Living your values, it is generally accepted in the personal development field, is the best way to ensure high personal self-esteem and life-long happiness. Charles Hobbs (TimePower) and Hyrum Smith (FranklinCovey) both specifically address how living in accordance with your highest universal principles – your own set of genuine, conscience driven rules and standards – is the best way to feel successful, because it is intrinsic (part of you) and no dependant on outside approval, social acceptance or material wealth. Living your values means serenity and peace. And violating them brings anxiety, guilt and even depression.
How do I know this? From experience, that’s how.
A couple of days ago I was merrily driving along, using the correct driving principles as taught to me by skilled police drivers, and adhering to the speed limit when a chap drove up behind me so close I couldn’t see his headlights. Considering we were in a 30mph limited road which was on the approach to a roundabout this seemed a bit silly, but I didn’t bite. I just raised my hand in a circle, separated the finger and thumb, and indicated thereby that perhaps the driver may consider pulling back a tad. He did so, and I gave him the thumbs up. Just as he accelerated hard and overtook so that he was still on the wrong side of the road as we came to the bollard at the roundabout entrance.
Now, if I had been proactive and used the stimulus/response gap to think ‘he’s a nutter so I’ll give him space’, things would have been fine. However, in that instant, I chose the ‘oh, we’ll see who can get to the gap first then, shall we?’ reactive technique. As it was, there was just enough – by inches – space so that no collisions occurred and I was able to add a verbal description of the driver through our mutually open car windows before we went I our separate directions.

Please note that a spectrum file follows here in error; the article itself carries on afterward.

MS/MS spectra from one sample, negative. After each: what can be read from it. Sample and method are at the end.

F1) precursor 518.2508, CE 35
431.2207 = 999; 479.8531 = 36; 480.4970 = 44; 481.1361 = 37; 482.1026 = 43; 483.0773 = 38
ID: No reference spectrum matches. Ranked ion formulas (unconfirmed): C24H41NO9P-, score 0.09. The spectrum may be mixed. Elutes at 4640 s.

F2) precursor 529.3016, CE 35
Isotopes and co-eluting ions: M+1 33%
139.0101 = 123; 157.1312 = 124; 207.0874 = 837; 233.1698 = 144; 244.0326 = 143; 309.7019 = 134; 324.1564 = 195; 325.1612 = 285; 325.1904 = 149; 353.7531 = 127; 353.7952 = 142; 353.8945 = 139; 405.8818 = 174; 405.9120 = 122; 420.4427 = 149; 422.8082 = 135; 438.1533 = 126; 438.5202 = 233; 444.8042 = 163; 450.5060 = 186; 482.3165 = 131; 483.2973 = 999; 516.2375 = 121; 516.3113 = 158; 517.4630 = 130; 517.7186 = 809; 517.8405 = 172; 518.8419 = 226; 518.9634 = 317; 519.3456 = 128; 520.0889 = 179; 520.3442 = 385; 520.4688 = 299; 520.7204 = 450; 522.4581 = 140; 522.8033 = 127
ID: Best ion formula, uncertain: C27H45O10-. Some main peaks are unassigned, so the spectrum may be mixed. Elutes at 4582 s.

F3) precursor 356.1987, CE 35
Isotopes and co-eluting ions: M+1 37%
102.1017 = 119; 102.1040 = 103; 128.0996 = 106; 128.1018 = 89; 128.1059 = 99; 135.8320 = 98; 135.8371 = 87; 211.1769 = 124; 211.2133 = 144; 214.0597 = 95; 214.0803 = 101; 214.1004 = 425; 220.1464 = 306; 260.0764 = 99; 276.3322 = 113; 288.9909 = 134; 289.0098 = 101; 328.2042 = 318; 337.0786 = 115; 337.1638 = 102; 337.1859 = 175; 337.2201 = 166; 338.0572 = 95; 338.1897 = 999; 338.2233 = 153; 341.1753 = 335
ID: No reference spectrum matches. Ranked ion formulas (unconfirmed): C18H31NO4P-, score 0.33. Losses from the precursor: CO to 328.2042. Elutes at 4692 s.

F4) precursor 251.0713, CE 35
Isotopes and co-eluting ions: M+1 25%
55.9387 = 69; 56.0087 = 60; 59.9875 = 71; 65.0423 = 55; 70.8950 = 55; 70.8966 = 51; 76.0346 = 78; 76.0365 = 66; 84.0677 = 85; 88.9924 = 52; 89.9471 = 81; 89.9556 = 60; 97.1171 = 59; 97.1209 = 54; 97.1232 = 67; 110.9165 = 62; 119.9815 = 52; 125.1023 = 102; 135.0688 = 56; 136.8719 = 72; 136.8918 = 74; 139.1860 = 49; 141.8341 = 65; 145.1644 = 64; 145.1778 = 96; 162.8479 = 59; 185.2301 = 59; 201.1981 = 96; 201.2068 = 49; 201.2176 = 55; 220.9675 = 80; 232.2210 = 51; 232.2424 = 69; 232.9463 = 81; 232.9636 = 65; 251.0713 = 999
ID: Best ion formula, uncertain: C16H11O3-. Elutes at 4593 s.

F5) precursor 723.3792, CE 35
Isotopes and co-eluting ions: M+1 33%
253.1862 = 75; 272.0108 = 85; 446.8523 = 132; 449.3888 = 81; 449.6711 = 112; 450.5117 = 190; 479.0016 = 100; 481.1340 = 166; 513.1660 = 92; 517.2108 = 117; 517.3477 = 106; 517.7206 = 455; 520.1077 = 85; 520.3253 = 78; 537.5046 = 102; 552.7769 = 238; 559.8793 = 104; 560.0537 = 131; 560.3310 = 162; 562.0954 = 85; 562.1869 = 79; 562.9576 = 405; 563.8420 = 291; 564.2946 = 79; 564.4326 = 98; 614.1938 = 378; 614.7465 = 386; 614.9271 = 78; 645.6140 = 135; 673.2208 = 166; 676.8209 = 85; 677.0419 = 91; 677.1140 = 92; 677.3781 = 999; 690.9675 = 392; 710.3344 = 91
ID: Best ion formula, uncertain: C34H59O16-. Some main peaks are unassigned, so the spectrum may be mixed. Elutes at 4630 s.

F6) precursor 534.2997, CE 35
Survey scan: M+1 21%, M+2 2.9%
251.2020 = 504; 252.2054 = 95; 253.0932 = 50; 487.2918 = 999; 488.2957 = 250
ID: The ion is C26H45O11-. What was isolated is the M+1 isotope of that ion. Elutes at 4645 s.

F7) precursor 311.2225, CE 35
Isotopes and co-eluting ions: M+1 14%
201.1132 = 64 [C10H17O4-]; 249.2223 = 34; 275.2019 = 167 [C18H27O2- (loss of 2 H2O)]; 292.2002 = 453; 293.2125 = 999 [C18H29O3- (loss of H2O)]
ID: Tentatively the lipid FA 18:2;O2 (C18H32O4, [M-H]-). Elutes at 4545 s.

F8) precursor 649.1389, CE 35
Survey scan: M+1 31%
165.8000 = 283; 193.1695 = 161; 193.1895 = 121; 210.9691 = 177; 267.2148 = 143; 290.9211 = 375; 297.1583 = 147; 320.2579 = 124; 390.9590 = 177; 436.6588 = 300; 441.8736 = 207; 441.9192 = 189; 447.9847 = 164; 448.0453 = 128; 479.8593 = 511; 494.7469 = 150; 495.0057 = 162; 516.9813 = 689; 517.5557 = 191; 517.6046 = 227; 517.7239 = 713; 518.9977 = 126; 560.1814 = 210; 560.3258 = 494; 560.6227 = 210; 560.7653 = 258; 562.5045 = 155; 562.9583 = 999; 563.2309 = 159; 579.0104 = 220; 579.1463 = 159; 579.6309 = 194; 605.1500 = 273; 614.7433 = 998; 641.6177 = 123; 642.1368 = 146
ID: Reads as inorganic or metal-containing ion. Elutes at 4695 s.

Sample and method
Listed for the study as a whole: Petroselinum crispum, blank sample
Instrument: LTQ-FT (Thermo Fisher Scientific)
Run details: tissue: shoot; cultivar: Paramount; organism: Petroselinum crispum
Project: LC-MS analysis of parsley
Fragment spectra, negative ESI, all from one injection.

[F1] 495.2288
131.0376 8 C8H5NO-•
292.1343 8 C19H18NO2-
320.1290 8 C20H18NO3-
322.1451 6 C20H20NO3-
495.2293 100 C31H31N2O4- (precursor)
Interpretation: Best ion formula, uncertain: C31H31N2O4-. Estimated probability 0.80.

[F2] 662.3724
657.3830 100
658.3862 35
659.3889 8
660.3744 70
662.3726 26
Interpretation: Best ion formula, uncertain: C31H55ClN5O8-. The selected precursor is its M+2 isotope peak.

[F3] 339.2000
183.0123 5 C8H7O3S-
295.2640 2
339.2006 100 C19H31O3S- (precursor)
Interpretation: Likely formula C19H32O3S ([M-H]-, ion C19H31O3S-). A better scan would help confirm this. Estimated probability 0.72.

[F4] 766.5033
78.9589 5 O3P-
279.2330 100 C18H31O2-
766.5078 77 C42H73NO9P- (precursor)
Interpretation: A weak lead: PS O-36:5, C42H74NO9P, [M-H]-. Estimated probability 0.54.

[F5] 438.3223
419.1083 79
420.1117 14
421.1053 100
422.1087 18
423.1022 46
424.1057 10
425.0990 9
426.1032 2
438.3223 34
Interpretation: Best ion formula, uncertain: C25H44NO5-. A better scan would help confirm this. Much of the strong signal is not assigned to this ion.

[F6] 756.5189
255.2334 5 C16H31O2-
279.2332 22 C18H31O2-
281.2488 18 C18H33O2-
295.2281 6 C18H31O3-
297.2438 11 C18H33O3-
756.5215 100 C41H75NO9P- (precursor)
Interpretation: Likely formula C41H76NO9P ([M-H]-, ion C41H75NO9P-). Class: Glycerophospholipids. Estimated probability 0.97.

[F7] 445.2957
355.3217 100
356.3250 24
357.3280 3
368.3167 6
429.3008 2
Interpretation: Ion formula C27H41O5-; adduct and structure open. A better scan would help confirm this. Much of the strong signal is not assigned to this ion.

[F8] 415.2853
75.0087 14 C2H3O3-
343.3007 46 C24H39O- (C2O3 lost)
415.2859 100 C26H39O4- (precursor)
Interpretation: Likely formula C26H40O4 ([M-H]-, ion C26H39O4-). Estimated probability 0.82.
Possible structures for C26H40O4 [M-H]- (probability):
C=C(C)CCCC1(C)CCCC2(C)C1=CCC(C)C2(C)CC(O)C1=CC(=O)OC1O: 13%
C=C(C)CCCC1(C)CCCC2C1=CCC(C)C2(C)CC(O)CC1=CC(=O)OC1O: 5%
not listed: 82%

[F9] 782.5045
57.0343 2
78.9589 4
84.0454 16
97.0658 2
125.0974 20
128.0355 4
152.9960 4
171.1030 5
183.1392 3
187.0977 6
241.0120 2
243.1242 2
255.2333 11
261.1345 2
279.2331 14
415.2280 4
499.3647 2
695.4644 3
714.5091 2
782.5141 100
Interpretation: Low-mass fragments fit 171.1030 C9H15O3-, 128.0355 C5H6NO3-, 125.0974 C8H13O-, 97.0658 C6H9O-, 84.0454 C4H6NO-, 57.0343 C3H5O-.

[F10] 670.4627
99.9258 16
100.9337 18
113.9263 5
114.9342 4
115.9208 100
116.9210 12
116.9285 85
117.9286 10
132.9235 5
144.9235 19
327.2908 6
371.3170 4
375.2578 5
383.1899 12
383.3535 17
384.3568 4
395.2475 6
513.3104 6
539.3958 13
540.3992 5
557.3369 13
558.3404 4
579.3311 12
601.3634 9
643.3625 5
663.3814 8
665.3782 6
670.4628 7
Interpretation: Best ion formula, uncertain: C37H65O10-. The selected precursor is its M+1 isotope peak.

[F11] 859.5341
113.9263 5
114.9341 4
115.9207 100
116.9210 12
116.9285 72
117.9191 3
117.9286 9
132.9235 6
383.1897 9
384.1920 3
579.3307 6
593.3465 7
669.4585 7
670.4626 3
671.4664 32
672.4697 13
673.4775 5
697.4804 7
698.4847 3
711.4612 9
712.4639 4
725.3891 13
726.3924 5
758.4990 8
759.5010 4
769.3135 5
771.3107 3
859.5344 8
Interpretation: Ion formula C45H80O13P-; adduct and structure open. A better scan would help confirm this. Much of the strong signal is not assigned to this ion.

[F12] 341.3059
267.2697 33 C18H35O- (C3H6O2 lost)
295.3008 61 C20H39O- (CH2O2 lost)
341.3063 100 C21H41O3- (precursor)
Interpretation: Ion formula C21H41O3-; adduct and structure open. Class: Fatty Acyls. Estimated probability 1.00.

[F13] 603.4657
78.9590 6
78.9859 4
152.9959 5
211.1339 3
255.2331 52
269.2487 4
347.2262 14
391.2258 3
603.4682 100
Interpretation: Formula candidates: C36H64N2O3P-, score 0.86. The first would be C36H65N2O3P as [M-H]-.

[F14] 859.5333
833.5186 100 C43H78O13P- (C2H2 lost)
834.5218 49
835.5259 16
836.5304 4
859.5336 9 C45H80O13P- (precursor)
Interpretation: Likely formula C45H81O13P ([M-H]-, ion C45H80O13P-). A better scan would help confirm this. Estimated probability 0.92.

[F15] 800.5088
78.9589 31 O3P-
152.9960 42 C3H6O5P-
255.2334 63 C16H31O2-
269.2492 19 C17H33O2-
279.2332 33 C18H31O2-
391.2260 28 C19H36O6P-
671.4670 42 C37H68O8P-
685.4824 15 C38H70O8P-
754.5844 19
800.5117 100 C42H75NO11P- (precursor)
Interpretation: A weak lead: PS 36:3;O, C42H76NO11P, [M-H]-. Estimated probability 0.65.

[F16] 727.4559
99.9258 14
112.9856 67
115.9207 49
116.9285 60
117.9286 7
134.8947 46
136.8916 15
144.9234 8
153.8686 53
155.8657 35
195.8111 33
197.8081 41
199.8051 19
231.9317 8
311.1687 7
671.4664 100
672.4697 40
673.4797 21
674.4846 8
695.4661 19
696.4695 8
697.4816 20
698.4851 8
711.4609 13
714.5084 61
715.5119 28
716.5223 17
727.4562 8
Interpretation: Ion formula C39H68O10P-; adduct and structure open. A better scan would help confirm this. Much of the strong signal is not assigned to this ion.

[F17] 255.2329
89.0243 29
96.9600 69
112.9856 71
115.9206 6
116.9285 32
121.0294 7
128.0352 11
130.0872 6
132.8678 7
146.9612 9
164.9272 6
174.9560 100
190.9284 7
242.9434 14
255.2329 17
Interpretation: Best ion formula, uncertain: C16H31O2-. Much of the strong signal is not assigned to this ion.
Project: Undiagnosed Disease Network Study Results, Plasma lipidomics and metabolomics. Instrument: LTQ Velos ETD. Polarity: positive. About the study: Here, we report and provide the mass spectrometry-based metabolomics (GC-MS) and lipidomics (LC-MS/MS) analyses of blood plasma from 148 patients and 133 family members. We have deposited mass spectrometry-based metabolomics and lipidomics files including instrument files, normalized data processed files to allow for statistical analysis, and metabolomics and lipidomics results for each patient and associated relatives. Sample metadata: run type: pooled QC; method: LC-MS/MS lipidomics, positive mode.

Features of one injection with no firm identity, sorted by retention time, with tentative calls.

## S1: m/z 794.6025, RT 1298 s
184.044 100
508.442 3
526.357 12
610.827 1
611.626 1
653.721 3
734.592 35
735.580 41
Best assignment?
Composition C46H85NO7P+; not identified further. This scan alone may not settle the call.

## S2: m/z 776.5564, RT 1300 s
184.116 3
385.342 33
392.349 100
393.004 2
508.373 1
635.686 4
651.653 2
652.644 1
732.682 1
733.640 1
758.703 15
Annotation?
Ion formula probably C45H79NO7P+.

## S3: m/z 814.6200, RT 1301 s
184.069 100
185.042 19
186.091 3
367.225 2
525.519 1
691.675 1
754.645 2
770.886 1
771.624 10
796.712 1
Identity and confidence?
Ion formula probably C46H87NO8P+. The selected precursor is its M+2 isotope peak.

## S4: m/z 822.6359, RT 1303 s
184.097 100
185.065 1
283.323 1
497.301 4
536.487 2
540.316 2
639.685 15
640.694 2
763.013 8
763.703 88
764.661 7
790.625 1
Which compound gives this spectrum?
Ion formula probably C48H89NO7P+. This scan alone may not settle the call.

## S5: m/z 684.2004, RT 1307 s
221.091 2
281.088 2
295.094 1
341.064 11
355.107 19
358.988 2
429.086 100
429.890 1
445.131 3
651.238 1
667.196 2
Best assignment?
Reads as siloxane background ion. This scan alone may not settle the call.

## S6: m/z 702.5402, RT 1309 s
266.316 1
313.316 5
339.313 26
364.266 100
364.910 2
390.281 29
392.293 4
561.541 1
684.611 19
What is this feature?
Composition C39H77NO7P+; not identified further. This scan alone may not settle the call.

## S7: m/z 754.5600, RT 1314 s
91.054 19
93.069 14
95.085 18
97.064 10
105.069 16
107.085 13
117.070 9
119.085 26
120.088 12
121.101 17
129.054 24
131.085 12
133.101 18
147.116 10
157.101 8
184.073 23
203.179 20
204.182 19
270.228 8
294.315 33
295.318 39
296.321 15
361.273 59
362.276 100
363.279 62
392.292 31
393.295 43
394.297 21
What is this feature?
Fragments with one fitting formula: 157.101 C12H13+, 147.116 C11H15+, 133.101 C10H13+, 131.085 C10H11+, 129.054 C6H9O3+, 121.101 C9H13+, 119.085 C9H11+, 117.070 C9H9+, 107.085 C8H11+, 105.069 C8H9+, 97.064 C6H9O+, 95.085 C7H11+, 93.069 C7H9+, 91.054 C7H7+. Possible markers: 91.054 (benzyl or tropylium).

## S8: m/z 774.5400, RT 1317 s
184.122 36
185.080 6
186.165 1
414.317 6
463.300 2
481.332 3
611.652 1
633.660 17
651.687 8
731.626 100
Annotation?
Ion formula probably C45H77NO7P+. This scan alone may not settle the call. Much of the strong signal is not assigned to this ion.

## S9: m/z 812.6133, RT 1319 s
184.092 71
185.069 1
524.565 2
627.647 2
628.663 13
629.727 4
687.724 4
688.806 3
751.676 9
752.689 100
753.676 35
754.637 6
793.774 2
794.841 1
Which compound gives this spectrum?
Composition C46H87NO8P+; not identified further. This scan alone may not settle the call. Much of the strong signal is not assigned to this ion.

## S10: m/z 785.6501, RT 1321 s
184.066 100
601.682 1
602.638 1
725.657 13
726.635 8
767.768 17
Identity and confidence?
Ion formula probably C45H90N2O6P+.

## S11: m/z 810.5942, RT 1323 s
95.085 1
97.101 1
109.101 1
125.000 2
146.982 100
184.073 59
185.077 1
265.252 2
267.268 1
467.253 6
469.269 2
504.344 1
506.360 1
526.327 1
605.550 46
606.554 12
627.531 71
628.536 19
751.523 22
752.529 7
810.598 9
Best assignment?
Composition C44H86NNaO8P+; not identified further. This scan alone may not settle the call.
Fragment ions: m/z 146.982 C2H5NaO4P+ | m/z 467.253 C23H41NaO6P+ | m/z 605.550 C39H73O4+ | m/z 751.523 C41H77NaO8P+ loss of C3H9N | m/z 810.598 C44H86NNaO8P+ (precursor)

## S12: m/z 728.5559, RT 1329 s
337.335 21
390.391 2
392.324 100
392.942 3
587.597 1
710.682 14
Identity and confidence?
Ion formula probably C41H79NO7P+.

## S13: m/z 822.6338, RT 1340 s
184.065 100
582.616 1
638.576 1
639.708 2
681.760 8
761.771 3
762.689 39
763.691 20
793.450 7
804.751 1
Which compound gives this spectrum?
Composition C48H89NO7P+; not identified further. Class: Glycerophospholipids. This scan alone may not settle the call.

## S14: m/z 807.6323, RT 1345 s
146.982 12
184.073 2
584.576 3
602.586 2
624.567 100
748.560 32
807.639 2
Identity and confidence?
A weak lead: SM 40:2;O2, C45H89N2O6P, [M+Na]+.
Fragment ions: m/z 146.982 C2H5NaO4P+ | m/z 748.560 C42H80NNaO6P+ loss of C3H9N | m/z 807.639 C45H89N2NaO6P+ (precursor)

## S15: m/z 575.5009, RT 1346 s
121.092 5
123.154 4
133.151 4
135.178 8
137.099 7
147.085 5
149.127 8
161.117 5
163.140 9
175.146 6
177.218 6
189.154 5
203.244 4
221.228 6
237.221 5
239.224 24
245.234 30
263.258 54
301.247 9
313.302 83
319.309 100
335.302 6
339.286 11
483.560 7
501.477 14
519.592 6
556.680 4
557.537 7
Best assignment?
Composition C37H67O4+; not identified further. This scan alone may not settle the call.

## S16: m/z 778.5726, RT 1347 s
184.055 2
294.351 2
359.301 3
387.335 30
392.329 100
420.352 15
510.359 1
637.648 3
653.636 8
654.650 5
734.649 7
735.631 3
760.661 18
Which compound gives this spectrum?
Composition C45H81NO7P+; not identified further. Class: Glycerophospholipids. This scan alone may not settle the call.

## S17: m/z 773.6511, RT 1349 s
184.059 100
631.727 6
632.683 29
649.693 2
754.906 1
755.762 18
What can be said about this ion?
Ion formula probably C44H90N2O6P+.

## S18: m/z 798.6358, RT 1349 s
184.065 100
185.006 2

And for the rest of the day I felt really off.
I felt off because I had failed to act in accordance with my unifying principle ‘I demonstrate high levels of skill and patience in driving.’ I felt off because I had not considered that circumstances like this lead to potential confrontation and while I am not fearful of ‘it’, confrontation is such an open ended activity. If I win the immediate confrontation I have no guarantee that it stops when it is over, especially these days when violence and revenge and utter stupidity seem to be the watchword of people whose first response is reactive thuggery, rather than being dragged slowly towards that end. Would I find that he would torch my car, find out where I live and threaten my kinfolk? If there had been a rumble, even if I had won what could the legal consequences have been? Was I prepared for them, did I want or need such inconvenience? And if the road hadn’t been wide enough, was I prepared to spend money and time repairing my car because I was reactively miffed?
Over the remainder of the day (and my reaction still irked me at bedtime) it occurred to me that, occasionally, it is not the highest ideals that we find hard to live up to, but the tiny ones. Say we choose to study, and do so diligently towards a professional qualification. It’s hard, but it’s doable. At the same time we resolve to be patient, and then someone jumps into the front of a queue and we go nuts. In many ways the patience objective is the easiest – easy to understand, easy to see ourselves doing it, easy to define – but the stimulus to challenge it can be too sudden and we have no time to think (correction, we do not take the time to think) and so we fail.
It’s a lesson we should all consider to be valuable. We have failed, so next time we won’t. It’s a demonstration that we are compliant with both the First and Second Resolutions. We discipline ourselves to be patient, deny ourselves the counterfeit sense of righteousness that the offending behaviour can engender within us, and our character shines through (with some competence in patientology).
Next time – just drive off ahead of the tailgater, or let him go. Let him offend and endanger someone else – I am too important to me and to my family and friends to suffer because of my own ego.
As are you.
Only two pounds lost this week but the running programme continues apace (see what I did there?). This weight loss means (if it continues at 2lbs per week) I may miss my 1/9/ target but as the months differ in lengths I anticipate that any slide back will be compensated for by 1/10/14. The diet remains easy to comply with, too.